Math 81/111
Abstract Algebra --- Rings and Fields

Last updated December 02, 2016 16:42:14 EST

General Information Syllabus HW Assignments


General Information

Textbook
Algebra by Serge Lang

Scheduled Lectures
T. R. Shemanske
MWF 10:10 - 11:15
(x-hour) Th 12:15 - 1:05 (required of all grad students)
28 Haldeman

Instructor
Professor T. R. Shemanske
Office: 337 Kemeny Hall
Office Hours
Email

Exams
There will be a midterm and a final examination. The format is yet to be determined.

Homework Policy
Written homework will be posted to the assignments page, and collected weekly, due at the beginning of THursday's class (the x-hour).
Homework assigned on W, F of one week and M of the next is due the following Thursday.
Late homework will not be accepted. Starting assignments early will ensure you have at least some work to submit for grading.
The preferred format for your homework solutions is $\LaTeX$. LaTeX source of the problem sets will be available to make your job easier. I am also happy to help you transition to $\TeX$; some starting points are here. If you really cannot manage to do all of the work in $\TeX$, the remainder is to be written neatly using one side of 8 1/2 x 11 inch paper. If I can't read it, you receive no credit. Do not use paper from a spiral notebook unless you can tear off the ragged edge.
Use English. If you can't read your solutions aloud as fluently as if you were reading your textbook, try using nouns and verbs in your write ups! Give references for theorems or propositions you use from the text and class.
Consult the honor principle (below) as it applies to this course.

Grades
The course grade will be based upon the scores on the midterm exam, homework, and the final exam as follows:
Midterm Exam 100 points
Homework 100 points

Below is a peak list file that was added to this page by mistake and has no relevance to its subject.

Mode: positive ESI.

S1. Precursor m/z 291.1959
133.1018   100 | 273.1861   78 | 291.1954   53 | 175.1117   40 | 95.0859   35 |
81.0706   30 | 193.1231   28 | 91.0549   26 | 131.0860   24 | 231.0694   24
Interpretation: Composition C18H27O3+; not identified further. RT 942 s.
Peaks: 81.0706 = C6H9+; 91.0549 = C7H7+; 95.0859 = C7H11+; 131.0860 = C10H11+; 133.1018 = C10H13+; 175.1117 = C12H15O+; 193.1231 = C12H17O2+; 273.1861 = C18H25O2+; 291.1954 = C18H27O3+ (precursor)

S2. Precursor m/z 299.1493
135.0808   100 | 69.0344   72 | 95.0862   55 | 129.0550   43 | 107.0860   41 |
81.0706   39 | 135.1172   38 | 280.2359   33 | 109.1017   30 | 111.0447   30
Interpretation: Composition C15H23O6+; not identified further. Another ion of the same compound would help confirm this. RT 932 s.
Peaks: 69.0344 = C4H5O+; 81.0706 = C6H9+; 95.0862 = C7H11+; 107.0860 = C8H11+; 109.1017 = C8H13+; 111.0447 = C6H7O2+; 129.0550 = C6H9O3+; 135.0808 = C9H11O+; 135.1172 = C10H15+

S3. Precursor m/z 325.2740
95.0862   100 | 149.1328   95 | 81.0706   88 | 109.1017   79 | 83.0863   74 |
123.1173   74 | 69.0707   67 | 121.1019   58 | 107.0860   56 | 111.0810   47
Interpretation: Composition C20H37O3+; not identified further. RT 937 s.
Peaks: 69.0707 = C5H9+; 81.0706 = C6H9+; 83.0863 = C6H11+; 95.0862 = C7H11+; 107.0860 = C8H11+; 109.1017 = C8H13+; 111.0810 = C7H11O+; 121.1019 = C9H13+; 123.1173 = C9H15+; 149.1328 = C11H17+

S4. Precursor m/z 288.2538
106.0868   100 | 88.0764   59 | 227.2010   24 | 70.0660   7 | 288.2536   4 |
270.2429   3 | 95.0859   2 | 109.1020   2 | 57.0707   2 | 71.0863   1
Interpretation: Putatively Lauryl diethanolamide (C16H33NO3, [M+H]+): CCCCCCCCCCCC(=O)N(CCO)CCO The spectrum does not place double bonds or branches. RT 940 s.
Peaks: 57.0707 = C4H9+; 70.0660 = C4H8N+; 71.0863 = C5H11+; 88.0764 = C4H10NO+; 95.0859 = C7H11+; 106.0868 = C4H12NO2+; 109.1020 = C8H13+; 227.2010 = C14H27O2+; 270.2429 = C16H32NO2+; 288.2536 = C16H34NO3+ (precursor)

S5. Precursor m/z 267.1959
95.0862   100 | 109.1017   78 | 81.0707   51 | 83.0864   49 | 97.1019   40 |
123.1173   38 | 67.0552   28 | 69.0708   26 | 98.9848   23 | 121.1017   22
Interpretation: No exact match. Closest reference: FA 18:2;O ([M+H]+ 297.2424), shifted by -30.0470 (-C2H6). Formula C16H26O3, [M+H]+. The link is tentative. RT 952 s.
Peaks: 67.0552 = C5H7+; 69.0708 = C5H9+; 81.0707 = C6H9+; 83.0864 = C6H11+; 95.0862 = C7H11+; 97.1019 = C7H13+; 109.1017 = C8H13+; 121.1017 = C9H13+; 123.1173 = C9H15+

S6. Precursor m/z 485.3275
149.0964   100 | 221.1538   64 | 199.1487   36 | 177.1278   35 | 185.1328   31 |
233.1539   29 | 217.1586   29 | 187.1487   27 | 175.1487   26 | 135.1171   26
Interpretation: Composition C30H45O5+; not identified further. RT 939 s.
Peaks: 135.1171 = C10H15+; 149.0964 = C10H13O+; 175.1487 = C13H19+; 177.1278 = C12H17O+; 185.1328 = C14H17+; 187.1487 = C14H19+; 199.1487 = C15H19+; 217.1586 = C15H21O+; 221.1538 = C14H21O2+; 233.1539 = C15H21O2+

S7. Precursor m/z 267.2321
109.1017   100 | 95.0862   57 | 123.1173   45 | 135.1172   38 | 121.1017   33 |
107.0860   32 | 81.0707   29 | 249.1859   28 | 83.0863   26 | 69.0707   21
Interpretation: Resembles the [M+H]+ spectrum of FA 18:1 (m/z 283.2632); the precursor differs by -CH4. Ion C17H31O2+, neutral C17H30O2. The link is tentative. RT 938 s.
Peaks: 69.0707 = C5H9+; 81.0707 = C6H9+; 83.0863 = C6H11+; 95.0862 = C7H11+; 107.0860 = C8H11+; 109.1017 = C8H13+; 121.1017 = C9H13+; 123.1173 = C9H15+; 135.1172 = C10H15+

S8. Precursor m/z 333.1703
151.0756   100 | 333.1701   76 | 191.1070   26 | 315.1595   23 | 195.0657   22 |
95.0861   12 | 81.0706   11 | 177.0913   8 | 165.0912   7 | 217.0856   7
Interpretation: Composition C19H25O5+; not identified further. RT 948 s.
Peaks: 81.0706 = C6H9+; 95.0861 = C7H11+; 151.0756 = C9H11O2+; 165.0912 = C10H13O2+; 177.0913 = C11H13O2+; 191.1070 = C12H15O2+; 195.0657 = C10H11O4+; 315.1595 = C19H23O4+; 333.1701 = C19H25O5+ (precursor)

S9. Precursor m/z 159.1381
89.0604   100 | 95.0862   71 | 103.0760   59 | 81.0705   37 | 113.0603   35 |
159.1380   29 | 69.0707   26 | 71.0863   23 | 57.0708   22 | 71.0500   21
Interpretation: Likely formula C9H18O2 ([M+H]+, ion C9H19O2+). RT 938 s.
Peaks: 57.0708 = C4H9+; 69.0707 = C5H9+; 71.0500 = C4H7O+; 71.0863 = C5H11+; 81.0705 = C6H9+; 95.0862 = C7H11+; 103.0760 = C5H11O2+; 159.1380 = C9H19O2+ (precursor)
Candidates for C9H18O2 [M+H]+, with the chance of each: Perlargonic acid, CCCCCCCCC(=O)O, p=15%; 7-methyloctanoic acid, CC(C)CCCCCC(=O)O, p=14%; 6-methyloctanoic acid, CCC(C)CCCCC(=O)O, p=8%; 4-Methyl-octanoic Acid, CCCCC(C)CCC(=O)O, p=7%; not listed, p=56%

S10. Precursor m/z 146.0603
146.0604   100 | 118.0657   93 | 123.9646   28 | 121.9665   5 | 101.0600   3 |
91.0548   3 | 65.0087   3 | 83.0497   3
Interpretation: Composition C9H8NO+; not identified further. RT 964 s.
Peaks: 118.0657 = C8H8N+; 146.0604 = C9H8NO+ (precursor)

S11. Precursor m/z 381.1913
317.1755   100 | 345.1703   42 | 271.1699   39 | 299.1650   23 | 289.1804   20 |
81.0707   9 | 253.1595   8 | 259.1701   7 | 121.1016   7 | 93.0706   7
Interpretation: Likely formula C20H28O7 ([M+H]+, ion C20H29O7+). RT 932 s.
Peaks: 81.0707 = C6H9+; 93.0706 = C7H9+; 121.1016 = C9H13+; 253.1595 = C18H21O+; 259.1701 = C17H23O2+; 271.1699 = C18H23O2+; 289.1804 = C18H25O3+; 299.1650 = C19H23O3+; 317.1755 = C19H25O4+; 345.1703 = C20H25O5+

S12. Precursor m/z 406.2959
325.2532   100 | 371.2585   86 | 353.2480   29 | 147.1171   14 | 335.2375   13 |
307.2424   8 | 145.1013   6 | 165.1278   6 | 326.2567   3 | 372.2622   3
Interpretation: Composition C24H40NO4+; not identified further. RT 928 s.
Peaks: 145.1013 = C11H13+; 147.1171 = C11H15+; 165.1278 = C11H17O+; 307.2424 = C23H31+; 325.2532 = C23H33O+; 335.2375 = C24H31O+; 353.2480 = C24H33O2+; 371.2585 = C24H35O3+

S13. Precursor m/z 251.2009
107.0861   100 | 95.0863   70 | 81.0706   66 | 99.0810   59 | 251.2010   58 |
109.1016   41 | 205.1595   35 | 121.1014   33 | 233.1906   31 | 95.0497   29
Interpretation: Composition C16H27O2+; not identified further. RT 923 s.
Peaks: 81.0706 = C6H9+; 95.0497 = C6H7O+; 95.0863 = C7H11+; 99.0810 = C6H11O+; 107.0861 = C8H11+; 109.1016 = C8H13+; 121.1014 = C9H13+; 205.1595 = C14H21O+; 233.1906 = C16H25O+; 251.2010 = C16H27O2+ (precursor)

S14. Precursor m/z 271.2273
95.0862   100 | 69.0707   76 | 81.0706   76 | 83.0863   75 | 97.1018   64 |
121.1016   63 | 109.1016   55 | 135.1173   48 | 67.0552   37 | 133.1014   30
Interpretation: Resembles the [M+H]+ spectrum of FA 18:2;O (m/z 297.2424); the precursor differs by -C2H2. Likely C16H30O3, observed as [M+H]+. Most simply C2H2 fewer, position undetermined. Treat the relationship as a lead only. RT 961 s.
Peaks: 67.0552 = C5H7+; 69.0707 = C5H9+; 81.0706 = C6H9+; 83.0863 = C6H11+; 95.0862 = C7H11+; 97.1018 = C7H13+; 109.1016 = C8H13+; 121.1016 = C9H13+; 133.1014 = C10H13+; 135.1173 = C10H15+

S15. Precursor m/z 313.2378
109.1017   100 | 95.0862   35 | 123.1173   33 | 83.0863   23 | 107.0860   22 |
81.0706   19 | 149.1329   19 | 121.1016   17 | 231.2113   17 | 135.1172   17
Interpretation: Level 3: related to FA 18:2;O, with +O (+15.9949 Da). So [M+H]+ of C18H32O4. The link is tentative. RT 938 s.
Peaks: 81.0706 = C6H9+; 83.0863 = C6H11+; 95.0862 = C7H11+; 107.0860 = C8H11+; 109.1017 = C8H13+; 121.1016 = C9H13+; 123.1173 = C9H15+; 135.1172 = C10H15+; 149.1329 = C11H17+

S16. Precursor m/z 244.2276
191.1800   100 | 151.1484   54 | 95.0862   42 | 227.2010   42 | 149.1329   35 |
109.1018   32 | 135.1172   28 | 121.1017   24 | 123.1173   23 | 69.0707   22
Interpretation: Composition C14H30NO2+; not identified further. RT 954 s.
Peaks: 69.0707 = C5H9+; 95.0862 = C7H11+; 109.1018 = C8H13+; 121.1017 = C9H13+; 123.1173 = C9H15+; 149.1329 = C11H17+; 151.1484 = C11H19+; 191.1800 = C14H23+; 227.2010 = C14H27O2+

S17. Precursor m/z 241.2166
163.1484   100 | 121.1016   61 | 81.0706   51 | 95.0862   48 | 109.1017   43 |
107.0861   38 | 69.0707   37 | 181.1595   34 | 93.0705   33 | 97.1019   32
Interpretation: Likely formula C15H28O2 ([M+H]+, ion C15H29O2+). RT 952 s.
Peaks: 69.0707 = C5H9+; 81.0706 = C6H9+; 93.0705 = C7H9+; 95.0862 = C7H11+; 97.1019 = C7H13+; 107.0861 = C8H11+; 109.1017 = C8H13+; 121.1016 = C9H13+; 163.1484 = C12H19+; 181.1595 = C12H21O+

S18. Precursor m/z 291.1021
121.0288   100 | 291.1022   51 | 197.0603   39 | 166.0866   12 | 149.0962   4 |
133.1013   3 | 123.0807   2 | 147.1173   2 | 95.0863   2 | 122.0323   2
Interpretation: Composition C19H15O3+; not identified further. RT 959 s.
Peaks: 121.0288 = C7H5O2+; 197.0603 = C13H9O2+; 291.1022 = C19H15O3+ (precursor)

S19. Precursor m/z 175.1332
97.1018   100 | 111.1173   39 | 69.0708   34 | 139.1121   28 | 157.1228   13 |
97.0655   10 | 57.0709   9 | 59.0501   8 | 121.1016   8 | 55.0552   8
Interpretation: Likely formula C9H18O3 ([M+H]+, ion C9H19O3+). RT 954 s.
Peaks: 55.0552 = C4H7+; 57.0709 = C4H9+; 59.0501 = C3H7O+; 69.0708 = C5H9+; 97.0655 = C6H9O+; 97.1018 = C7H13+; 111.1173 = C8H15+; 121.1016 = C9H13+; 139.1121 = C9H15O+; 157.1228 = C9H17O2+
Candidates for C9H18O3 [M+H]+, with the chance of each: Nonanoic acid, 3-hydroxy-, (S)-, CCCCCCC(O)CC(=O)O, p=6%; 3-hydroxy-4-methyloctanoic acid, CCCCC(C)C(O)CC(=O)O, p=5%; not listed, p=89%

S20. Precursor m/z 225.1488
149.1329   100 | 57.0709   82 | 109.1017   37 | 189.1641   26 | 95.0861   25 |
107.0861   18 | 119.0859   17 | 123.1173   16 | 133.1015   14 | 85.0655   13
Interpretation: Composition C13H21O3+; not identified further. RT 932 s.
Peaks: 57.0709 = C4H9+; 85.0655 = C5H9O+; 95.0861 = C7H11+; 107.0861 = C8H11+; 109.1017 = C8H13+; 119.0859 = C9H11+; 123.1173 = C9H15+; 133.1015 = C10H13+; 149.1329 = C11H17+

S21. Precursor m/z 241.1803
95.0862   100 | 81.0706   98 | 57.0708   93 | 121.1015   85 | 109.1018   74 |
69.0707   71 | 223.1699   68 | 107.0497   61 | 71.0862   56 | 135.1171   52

Final Exam 150 points
Total 350 points

The Honor Principle
On Homework: Collaboration is permitted and encouraged, but no copying , and to be clear, this means no copying even from a board or scrap of paper on which a solution was hashed out collaboratively. What a student turns in as a homework solution is to be his or her own understanding of how to do the problems. Students must state what sources they have consulted, with whom they have collaborated, and from whom they have received help. The solutions you submit must be written by you alone. Any copying (electronic or otherwise) of another person's solutions, in whole or in part, is a violation of the Academic Honor Code.
  Moreover, if in working with someone they have provided you with an important idea or approach, they should be explicitly given credit in your writeup. Hints that I give in office hours need not be cited. Note: It is not sufficient to annotate your paper with a phrase like ``I worked with Joe on all the problems.'' Individual ideas are to be credited at each instance; they represent intellectual property.
On Exams: Students may not receive assistance of any kind from any source (living, published, electronic, etc), except the professor, and may not give assistance to anyone. Matters of clarification are to be left to the professor.
If you have any questions as to whether some action would be acceptable under the Academic Honor Code, please speak to me, and I will be glad to help clarify things. It is always easier to ask beforehand.

Disabilities, Religious Observances, etc.
I encourage any students with disabilities, including "invisible" disabilities such as chronic diseases and learning disabilities, to discuss appropriate accommodations with me, which might help you with this class, either after class or during office hours. Dartmouth College has an active program to help students with disabilities, and I am happy to do whatever I can to help out, as appropriate.
Any student with a documented disability requiring academic adjustments or accommodations is requested to speak with me by the end of the second week of the term. All discussions will remain confidential, although the Student Accessibility Services may be consulted to verify the documentation of the disability and advise on an appropriate response to the need. It is important, however, that you talk to me soon, so that I can make whatever arrangements might be needed in a timely fashion.
Some students may wish to take part in religious observances that occur during this academic term. If you have a religious observance that conflicts with your participation in the course, please meet with me before the end of the second week of the term to discuss appropriate accommodations.


T. R. Shemanske
Last updated December 02, 2016 16:42:14 EST